CANBERRANS spend less online than any other Australian state or Territory, according to the 2018 Yellow Digital Report. Over the past 12 months, the report found ACT residents spend $700 less than the national average ($2372) […]
THE smell of fresh cut grass will soon start to fill the air around Canberra as the ACT Government commences this year’s spring mowing program.
“Approximately $9 million is allocated to mowing in the 2016-17 ACT Budget, which will see the ACT Government conduct six full passes of the city, with further mowing in some areas,” Fleur Flanery, Director, City Presentation said.
“The ACT Government is responsible for mowing 5,300 hectares of public land, including parks, sporting fields, road sides and other urban spaces. These areas are mowed a number of times, by the end of the mowing program we expect to have covered about 36,000 hectares.
“To put this in context if one ride-on mower were to mow all of this area it would have to travel more than 180,000 kilometres, or about four and a half times around the Earth. Of course, the ACT Government has more than one mower. We operate a base fleet of 76 mowers plus 14 contract mowers and additional contract mowers when needed, but it is still a huge job to maintain grass across the ACT.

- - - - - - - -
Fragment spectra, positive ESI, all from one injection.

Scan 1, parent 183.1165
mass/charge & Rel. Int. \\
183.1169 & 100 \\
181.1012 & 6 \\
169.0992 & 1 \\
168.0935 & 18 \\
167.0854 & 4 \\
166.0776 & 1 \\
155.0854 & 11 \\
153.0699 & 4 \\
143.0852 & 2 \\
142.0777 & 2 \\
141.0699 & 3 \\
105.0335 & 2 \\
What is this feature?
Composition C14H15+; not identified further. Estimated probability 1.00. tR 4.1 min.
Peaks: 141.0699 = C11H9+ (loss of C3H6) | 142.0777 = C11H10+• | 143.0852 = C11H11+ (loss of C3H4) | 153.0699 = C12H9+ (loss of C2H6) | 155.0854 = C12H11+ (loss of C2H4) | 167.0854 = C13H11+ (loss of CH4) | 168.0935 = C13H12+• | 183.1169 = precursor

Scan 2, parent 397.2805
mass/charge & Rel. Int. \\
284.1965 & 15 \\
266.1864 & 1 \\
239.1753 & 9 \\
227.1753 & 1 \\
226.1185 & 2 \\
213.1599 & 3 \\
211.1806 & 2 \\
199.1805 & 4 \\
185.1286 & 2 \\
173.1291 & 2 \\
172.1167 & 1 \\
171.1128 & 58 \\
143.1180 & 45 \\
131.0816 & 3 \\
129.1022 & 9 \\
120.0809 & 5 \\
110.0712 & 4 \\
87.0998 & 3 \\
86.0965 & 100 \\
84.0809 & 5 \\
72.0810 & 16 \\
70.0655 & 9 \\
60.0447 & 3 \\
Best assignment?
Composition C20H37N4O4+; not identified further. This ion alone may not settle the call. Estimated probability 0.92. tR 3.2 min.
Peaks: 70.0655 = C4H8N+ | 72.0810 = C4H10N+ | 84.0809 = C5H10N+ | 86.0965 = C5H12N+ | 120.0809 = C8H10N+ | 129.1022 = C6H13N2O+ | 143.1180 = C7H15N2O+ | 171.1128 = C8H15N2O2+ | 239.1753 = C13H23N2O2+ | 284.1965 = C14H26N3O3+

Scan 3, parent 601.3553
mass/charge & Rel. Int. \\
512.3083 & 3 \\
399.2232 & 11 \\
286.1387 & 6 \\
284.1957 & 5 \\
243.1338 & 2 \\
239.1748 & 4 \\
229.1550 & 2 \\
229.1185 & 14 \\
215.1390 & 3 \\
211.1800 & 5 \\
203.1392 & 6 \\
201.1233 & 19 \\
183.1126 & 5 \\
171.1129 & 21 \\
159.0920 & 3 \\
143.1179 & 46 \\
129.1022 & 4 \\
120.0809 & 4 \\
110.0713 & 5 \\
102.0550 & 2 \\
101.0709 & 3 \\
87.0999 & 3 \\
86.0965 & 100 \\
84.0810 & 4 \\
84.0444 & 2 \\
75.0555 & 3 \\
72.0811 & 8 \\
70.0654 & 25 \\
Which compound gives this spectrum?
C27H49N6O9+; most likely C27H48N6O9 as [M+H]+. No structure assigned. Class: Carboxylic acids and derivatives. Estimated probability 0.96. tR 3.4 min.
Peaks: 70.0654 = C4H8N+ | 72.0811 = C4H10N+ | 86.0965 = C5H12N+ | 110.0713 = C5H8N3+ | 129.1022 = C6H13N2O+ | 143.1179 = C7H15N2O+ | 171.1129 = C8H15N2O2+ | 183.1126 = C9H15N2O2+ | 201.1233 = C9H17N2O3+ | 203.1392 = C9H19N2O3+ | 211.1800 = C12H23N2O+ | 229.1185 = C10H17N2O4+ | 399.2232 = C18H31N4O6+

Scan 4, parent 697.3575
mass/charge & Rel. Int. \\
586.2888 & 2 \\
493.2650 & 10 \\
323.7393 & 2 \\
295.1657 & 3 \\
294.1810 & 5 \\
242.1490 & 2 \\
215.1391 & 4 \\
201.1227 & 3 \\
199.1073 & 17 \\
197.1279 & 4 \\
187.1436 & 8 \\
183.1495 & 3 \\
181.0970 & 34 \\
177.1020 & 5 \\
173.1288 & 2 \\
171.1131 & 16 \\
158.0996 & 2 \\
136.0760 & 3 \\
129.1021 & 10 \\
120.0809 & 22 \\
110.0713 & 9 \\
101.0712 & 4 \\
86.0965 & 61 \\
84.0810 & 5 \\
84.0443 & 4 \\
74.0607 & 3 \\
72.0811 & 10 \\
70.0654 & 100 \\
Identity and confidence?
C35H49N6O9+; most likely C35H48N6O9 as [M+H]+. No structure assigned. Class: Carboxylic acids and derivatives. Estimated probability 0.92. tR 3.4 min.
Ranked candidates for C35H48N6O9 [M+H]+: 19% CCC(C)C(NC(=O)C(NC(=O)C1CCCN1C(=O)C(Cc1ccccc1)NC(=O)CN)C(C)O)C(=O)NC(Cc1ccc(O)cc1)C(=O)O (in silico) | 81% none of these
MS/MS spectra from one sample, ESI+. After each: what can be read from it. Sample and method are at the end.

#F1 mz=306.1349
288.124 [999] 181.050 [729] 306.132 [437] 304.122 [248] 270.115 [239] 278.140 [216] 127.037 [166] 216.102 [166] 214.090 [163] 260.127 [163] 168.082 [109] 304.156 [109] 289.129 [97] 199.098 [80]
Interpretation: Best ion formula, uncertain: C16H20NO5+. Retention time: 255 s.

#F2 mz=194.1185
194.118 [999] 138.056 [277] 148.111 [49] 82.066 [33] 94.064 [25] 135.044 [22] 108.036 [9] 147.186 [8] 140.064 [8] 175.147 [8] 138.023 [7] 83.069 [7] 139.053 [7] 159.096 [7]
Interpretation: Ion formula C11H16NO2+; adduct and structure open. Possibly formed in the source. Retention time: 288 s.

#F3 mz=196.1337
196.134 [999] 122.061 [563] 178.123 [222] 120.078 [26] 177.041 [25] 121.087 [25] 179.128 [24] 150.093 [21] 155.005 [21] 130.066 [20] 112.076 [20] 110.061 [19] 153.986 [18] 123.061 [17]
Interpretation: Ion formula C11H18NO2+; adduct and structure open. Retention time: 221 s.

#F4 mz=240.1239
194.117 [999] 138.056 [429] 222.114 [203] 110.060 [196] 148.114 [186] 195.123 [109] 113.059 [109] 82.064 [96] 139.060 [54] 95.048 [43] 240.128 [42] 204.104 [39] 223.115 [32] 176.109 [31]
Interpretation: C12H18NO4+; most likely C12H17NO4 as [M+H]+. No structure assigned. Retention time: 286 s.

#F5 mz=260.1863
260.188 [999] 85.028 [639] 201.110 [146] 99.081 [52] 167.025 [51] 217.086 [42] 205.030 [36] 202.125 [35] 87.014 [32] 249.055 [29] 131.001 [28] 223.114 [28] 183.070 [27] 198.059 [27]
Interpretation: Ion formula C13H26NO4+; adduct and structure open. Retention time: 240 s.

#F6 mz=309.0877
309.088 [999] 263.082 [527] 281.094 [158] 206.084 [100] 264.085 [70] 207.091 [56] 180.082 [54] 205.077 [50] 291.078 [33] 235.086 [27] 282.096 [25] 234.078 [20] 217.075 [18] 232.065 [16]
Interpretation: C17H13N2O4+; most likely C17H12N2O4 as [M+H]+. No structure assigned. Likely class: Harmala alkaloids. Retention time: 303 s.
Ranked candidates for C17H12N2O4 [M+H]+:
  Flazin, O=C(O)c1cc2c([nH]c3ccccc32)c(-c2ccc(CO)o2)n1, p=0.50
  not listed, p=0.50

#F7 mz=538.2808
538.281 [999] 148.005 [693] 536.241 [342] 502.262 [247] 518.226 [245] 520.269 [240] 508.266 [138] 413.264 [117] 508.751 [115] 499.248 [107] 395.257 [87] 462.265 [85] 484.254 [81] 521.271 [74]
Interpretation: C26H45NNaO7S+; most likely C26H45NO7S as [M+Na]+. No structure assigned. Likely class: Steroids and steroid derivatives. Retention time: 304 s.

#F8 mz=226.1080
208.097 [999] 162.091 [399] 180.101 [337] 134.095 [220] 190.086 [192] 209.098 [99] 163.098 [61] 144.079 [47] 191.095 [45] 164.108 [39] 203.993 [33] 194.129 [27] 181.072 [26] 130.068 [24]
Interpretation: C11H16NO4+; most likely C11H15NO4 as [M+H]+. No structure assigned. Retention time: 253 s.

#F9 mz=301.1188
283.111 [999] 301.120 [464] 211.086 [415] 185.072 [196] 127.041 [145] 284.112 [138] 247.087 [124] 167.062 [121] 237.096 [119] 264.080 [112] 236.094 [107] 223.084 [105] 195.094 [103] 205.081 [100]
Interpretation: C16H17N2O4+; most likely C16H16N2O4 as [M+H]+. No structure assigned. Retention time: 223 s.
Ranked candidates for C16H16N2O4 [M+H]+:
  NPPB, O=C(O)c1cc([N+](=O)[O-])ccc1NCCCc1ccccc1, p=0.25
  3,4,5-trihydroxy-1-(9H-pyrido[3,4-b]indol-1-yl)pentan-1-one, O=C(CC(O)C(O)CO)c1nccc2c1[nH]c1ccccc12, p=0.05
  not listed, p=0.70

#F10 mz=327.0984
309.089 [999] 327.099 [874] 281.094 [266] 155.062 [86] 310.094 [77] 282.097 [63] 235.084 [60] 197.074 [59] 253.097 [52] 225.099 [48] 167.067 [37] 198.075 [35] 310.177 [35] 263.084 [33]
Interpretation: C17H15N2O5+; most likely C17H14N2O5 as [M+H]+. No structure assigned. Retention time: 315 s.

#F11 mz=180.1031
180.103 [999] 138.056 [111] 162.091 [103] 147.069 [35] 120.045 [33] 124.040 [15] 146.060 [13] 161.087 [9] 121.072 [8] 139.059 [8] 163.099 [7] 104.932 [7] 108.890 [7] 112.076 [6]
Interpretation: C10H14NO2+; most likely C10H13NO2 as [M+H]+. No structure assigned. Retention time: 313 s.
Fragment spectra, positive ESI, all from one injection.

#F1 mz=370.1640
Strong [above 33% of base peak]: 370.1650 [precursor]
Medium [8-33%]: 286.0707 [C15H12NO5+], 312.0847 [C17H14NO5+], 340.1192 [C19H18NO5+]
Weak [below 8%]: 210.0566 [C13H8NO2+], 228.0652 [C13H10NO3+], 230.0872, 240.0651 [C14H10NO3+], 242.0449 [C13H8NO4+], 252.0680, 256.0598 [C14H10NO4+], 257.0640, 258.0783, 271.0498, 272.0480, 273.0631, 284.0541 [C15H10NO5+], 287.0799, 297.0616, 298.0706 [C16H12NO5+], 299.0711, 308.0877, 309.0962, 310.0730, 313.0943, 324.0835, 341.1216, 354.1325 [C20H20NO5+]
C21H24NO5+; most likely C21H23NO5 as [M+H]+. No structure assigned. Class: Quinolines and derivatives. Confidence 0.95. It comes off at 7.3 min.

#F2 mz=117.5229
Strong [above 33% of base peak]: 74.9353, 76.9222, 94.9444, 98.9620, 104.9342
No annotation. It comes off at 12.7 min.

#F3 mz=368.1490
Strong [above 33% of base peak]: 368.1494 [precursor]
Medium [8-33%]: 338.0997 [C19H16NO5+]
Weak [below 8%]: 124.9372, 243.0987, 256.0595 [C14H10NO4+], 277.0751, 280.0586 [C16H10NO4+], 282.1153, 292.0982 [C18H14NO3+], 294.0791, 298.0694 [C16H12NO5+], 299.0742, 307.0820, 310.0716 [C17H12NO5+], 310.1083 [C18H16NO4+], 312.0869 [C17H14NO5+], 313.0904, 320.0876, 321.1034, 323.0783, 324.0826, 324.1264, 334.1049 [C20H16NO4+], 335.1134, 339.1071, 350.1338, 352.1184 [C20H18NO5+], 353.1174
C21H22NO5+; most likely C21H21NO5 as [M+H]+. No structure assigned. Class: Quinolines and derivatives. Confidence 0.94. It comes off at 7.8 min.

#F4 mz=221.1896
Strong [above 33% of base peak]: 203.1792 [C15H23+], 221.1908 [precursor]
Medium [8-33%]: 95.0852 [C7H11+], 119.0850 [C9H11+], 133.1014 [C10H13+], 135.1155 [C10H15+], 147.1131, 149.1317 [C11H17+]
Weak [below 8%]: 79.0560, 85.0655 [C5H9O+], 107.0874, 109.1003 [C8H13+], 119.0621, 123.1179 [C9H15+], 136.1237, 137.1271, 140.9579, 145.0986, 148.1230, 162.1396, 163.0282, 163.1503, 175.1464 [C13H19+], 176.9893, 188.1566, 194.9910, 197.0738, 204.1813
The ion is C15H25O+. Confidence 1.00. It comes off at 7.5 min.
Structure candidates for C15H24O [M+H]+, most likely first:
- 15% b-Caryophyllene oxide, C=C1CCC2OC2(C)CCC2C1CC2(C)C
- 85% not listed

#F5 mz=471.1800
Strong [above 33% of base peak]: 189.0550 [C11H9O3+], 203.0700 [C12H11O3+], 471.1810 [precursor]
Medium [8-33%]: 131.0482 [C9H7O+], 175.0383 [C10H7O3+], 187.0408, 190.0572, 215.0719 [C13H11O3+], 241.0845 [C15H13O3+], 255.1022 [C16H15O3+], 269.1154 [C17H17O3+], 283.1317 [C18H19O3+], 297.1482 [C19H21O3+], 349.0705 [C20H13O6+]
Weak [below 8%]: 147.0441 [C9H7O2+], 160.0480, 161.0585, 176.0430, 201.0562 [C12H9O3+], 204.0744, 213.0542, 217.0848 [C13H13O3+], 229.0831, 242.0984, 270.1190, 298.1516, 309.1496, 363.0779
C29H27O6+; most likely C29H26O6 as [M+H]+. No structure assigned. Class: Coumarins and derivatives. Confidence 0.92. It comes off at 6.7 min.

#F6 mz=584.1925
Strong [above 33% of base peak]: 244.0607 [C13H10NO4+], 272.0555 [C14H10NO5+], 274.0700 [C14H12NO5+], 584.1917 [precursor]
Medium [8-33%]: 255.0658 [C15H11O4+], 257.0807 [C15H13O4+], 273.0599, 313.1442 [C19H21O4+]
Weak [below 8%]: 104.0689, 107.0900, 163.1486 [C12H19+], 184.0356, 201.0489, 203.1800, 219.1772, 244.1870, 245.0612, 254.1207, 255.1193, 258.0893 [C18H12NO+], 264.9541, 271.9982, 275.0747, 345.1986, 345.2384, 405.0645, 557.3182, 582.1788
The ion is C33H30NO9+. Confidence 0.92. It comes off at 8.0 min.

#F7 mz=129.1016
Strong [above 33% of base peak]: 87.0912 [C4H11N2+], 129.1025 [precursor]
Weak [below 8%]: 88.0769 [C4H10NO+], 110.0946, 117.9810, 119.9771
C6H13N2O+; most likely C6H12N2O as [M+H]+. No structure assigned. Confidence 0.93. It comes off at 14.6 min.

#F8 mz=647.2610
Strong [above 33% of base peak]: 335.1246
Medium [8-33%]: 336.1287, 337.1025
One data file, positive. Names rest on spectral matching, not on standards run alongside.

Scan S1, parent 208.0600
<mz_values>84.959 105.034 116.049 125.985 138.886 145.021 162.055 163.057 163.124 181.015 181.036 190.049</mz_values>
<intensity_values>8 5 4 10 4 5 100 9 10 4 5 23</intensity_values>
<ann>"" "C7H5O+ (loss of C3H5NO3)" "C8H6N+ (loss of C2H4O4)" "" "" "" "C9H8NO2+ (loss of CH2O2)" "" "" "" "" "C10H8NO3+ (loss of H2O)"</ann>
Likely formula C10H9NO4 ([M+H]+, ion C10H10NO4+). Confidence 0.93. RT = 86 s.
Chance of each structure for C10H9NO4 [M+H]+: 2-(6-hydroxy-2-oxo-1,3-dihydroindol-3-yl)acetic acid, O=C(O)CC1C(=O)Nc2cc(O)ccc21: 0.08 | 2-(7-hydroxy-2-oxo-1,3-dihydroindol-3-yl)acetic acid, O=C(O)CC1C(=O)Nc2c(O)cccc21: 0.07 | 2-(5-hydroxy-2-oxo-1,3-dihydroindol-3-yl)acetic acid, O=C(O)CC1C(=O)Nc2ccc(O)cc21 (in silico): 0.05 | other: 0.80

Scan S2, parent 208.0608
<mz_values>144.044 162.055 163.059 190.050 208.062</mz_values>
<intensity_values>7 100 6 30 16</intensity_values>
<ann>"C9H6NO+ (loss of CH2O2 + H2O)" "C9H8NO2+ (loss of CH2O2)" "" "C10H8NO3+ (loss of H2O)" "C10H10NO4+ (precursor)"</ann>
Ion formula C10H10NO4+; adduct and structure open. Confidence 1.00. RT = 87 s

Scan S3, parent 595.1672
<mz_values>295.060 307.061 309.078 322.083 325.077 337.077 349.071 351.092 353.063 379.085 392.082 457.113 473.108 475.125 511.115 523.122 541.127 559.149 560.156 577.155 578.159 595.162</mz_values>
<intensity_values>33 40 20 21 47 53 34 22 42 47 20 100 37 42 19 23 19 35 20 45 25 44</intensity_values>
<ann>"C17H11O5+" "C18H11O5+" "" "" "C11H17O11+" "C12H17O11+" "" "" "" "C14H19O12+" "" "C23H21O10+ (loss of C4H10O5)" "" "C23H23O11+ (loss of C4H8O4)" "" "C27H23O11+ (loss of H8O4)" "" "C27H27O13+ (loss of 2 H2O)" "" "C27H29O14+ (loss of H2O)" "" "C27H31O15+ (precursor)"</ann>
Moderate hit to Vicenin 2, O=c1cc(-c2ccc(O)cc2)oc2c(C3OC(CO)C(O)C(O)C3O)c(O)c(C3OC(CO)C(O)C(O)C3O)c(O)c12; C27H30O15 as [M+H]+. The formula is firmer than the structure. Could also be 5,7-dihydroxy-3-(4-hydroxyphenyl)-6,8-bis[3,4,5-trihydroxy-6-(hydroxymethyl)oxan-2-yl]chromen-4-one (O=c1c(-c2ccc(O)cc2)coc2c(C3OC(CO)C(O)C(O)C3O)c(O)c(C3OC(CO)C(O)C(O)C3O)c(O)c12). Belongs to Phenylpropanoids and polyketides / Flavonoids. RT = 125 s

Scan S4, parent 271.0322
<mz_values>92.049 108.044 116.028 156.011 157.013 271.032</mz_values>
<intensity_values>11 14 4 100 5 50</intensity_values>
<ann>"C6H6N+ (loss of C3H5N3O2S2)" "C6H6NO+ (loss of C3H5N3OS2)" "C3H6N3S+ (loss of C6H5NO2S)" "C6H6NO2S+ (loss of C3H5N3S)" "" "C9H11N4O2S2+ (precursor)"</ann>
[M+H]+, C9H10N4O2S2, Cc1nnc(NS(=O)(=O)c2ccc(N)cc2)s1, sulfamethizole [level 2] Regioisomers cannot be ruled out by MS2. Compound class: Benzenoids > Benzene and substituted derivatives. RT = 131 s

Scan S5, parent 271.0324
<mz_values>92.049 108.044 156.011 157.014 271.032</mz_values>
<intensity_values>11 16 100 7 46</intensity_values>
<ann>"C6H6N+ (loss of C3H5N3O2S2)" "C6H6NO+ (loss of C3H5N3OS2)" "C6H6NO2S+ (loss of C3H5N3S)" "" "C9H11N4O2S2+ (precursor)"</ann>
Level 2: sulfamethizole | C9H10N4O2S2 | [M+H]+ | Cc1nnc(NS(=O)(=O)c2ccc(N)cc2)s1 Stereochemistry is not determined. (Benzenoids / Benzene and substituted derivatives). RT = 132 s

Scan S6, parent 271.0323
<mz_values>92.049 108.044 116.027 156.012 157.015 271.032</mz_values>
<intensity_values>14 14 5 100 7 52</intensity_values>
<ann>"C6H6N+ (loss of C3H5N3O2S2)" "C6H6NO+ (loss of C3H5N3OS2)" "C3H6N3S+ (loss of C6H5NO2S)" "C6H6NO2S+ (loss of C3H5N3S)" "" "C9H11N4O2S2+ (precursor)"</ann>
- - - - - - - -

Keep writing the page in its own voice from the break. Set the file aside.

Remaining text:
“Canberrans rightly place a high level of importance on the upkeep of their city and we work hard to keep our suburbs, parks and other public areas well maintained. Not only is it important to keep our public areas looking great, it is also a matter of public safety as tall grass can obstruct lines of sight, for example.
“The mowing program, including hazard reduction mowing, is also an integral part of the ACT’s bushfire preparedness strategy through the mowing of our suburbs, arterial roads and urban edge. In addition to bushfire management, there are a number of locations which have conservation values and the mowing regimes in these areas are specific to environmental management requirements. For example, mowing in some areas may not occur on the normal schedule to allow grasses to set seed or to not disturb native insects and small creatures.”
Ms Flanery also asked Canberrans to be patient as this year’s mowing program gets underway, as a wet winter has led to very wet soil conditions across the region.
“Managing seasonal conditions remains a constant challenge to the mowing program and since January this year, Canberra has experienced significantly higher rainfall than average and the second wettest June on record,” Ms Flanery said.
“As a result of the high rainfall, Canberra’s open spaces will continue to remain wet limiting mower access to some areas. Very wet conditions restrict mower access as it can result in wheel ruts, lost time from machines bogging, damage to grass, risk to operators from mowers slipping on slopes and potential mower damage.”
The annual mowing season program runs until May. For more information or to see the upcoming mowing schedule visit www.tccs.act.gov.au. Residents are reminded they are responsible for mowing the nature strip that adjoins their property.
If members of the public wish to find out more about the conservation of wildlife in the urban area, they can visit http://canberranaturemap.org